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Consciousness May Actually Begin before Birth

For millennia, defining consciousness—both what it is and when it emerges—has been the tricky business of scientists and philosophers (and more recently, AI experts). And one of the biggest black holes in our knowledge, even though every human has experienced it, is exploring consciousness when we’re young. Like, newborn young.


To explore this confounding gap in our understanding, neuroscientists and philosophers from Australia’s Monash University, Germany’s University of Tübingen, Ireland’s Trinity College Dublin, and the University of Minnesota in the U.S. conducted a widespread review of the literature surrounding prenatal and newborn consciousness.

Although the prevailing theory throughout the 20th century was that consciousness didn’t develop until many months after birth, this new research argues that consciousness could occur much earlier, and even possibly in the final month of pregnancy. (Note: The study makes it clear that any consciousness that could develop during pregnancy only occurs around 35 weeks of gestation.) The researchers published their findings in the journal Trends in Cognitive Sciences.

“Nearly everyone who has held a newborn infant has wondered what, if anything, it is like to be a baby,” Tim Bayne, co-author and professor of Philosophy at Monash University, said in a press statement. “But of course we cannot remember our infancy, and consciousness researchers have disagreed on whether consciousness arises ‘early’ (at birth or shortly after) or ‘late’—by one year of age, or even much later.”

While it’s tempting to think of consciousness as a light switch—one moment it’s dark and then, suddenly, voila—this study argues that consciousness slowly awakens, with the smallest whispers of it possibly starting during pregnancy.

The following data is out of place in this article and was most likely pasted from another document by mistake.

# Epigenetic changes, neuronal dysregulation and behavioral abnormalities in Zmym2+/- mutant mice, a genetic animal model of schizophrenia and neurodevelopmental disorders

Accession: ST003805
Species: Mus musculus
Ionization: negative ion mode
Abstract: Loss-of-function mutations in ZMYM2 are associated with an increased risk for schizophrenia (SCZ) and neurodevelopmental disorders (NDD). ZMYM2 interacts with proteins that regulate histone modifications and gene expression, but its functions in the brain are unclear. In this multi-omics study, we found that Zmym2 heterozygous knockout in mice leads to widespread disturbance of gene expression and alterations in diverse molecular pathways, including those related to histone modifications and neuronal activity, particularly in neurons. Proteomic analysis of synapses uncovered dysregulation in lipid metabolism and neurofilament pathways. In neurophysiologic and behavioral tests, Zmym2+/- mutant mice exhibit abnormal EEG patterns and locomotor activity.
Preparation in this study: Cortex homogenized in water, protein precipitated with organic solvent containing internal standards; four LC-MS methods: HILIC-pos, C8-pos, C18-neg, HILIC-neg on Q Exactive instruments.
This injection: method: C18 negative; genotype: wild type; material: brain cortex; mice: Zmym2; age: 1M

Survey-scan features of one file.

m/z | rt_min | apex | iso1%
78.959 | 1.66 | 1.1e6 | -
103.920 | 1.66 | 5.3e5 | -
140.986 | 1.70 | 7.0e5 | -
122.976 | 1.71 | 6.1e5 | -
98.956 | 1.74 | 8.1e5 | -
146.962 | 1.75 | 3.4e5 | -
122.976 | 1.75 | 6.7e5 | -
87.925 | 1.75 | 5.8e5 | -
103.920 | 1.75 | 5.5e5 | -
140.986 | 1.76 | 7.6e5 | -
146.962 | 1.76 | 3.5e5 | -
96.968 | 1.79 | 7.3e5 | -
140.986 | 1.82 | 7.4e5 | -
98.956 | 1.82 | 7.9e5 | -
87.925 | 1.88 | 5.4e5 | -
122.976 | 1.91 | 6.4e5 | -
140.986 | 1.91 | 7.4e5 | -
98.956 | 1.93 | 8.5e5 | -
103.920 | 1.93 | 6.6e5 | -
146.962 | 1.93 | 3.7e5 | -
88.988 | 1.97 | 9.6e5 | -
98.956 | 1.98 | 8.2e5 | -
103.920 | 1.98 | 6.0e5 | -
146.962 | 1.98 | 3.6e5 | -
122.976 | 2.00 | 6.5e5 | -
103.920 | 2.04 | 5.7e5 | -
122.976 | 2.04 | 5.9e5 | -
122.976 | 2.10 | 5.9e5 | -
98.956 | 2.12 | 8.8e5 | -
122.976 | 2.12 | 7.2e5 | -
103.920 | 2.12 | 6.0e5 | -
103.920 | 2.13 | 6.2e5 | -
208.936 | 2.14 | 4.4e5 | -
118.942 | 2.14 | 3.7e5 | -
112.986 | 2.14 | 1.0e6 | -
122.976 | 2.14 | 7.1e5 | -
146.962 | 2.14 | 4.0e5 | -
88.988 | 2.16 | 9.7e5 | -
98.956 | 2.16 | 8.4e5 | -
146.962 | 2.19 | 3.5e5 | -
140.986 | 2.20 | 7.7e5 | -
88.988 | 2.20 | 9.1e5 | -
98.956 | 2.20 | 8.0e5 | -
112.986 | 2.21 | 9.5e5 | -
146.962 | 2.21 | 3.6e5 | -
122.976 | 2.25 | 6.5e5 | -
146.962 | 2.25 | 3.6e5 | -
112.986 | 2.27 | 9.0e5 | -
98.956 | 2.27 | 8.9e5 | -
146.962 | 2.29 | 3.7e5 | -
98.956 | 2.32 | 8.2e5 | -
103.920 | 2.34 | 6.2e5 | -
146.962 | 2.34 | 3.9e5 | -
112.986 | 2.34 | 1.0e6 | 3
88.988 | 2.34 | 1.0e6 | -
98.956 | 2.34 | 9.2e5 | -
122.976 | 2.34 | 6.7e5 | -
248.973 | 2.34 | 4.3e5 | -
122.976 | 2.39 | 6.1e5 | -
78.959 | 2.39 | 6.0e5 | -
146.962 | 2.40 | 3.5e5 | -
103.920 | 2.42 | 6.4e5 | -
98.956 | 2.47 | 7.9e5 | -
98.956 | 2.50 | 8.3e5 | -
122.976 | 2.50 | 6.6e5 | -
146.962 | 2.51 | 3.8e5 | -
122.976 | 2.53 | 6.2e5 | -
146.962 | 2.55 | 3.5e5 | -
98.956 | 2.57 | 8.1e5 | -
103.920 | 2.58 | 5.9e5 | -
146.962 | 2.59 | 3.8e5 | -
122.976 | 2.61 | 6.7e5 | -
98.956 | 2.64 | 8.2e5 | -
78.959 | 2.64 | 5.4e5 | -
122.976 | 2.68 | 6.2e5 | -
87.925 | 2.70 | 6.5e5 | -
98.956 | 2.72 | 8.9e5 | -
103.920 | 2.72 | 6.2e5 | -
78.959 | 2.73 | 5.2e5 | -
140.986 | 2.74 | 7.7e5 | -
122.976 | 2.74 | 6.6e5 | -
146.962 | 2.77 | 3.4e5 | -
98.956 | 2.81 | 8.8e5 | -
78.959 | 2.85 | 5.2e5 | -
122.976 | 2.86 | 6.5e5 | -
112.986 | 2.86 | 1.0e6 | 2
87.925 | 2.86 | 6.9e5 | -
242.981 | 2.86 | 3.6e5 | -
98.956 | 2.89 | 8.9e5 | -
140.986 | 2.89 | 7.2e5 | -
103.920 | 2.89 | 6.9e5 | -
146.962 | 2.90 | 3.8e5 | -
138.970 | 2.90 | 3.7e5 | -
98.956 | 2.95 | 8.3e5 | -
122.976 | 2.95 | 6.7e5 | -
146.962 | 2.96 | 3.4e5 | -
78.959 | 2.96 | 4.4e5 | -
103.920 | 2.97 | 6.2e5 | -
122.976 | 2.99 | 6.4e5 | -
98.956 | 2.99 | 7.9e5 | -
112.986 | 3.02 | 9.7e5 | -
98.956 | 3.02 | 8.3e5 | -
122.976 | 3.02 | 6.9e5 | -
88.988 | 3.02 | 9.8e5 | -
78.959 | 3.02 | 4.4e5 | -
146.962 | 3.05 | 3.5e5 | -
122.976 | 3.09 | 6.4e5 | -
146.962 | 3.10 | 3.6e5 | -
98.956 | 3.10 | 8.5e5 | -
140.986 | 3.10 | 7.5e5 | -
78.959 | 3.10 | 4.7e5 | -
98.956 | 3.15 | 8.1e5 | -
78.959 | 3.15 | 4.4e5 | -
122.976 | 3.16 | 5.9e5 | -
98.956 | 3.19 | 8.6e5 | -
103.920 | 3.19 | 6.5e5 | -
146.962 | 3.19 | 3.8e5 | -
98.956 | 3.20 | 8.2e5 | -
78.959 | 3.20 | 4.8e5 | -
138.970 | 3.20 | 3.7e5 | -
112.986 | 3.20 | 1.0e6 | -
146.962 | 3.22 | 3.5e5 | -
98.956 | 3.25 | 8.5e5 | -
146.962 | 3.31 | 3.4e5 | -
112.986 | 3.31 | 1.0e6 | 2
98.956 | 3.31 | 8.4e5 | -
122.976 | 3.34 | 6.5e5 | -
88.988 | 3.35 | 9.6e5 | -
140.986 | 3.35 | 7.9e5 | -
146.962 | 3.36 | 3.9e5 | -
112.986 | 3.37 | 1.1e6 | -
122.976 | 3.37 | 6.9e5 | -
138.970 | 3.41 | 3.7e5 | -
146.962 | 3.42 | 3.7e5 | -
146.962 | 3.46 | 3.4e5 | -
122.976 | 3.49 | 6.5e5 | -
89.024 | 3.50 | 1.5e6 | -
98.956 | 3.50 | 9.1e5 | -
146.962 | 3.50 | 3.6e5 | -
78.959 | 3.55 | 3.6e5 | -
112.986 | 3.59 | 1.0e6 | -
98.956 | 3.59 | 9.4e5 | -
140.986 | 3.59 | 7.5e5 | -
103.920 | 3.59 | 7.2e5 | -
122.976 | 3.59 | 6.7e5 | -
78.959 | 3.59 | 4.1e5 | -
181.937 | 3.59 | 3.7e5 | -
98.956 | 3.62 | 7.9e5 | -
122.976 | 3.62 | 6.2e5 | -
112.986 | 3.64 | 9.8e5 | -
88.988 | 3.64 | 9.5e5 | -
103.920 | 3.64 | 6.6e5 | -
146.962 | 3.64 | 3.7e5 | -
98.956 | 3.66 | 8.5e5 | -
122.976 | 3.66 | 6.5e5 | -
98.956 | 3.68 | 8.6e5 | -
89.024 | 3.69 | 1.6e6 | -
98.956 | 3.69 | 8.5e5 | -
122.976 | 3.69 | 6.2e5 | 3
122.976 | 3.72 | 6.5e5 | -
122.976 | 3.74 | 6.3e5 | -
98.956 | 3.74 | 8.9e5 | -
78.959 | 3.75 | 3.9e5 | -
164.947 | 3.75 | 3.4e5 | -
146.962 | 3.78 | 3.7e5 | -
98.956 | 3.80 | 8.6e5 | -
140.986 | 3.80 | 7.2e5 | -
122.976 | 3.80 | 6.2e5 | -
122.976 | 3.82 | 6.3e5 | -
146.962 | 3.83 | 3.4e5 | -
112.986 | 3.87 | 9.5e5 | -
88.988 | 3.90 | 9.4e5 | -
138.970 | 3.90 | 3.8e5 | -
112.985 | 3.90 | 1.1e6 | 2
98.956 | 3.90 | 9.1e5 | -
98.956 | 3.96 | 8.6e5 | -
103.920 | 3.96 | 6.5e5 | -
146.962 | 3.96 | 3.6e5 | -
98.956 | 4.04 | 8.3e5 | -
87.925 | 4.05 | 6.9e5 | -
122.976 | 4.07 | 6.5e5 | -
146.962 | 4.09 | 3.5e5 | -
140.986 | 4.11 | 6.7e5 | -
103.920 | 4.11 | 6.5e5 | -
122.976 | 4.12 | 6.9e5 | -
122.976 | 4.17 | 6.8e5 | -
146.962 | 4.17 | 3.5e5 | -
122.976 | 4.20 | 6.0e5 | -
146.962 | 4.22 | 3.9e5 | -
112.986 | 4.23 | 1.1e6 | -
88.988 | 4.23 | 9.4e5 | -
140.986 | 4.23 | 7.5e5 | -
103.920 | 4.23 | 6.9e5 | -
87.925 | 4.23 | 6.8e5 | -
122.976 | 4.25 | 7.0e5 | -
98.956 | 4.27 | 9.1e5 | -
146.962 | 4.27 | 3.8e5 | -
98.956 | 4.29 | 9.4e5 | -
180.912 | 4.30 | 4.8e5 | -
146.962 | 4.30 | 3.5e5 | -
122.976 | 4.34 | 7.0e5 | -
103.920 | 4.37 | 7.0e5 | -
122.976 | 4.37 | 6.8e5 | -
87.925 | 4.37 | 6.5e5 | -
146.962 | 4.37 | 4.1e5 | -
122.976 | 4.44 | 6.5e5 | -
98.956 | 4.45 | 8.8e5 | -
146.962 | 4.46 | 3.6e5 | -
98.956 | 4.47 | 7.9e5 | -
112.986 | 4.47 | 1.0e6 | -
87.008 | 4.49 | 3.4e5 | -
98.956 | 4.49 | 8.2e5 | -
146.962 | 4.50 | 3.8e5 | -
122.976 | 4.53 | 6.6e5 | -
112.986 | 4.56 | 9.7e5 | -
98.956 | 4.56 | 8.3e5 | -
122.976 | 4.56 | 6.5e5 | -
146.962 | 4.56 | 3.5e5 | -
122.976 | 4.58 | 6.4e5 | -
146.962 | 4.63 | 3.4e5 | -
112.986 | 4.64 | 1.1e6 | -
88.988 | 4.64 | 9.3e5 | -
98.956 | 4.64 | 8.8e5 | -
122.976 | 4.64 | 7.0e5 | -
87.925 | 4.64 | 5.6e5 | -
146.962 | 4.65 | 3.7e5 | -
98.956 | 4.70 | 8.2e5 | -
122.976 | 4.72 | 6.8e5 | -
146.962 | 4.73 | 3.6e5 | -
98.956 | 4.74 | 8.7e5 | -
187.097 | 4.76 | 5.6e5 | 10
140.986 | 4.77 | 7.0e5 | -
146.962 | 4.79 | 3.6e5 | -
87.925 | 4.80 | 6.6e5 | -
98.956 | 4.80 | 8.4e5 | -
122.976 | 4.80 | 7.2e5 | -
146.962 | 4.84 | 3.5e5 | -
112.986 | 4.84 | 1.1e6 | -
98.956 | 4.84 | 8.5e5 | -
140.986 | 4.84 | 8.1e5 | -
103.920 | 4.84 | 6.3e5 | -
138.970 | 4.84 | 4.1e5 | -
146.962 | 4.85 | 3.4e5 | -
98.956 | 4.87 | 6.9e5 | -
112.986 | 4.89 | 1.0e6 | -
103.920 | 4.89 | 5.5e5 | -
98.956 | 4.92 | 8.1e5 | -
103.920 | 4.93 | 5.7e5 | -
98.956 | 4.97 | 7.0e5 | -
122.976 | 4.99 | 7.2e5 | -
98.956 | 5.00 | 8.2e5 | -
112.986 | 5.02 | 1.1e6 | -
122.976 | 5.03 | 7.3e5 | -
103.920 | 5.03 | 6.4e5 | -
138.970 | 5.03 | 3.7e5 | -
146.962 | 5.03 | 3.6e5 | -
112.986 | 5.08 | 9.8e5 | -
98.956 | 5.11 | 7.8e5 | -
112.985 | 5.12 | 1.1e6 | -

The study tracked consciousness across four key markers: functional connectivity, frontal brain networks, multi-sensory integration, and neural markers of perceptual consciousness. While these four markers possibly begin at different times—multi-sensory integration, for example, shows up last in the lineup—it nonetheless shows the dynamic process through which human consciousness could arise.

“Our findings suggest that newborns can integrate sensory and developing cognitive responses into coherent conscious experiences to understand the actions of others and plan their own responses,” Lorina Naci, co-author and associate professor of Psychology at Trinity College Dublin, said in the press statement.

The study admits that this is only the tip of the consciousness iceberg, but confidently claims that the idea of newborns as mostly unconscious beings can be safely laid to rest. To further analyze the early days of human understanding, innovations in fetal magnetoencephalography (MEG), as well as improved methods in analyzing fMRI readings in awake infants, could yield even richer data.

So, while the philosophical debate that’s raged for thousands of years continues (and likely will, far into the future), science is slowly providing some clarity as to what it means to be a brand-new, conscious being.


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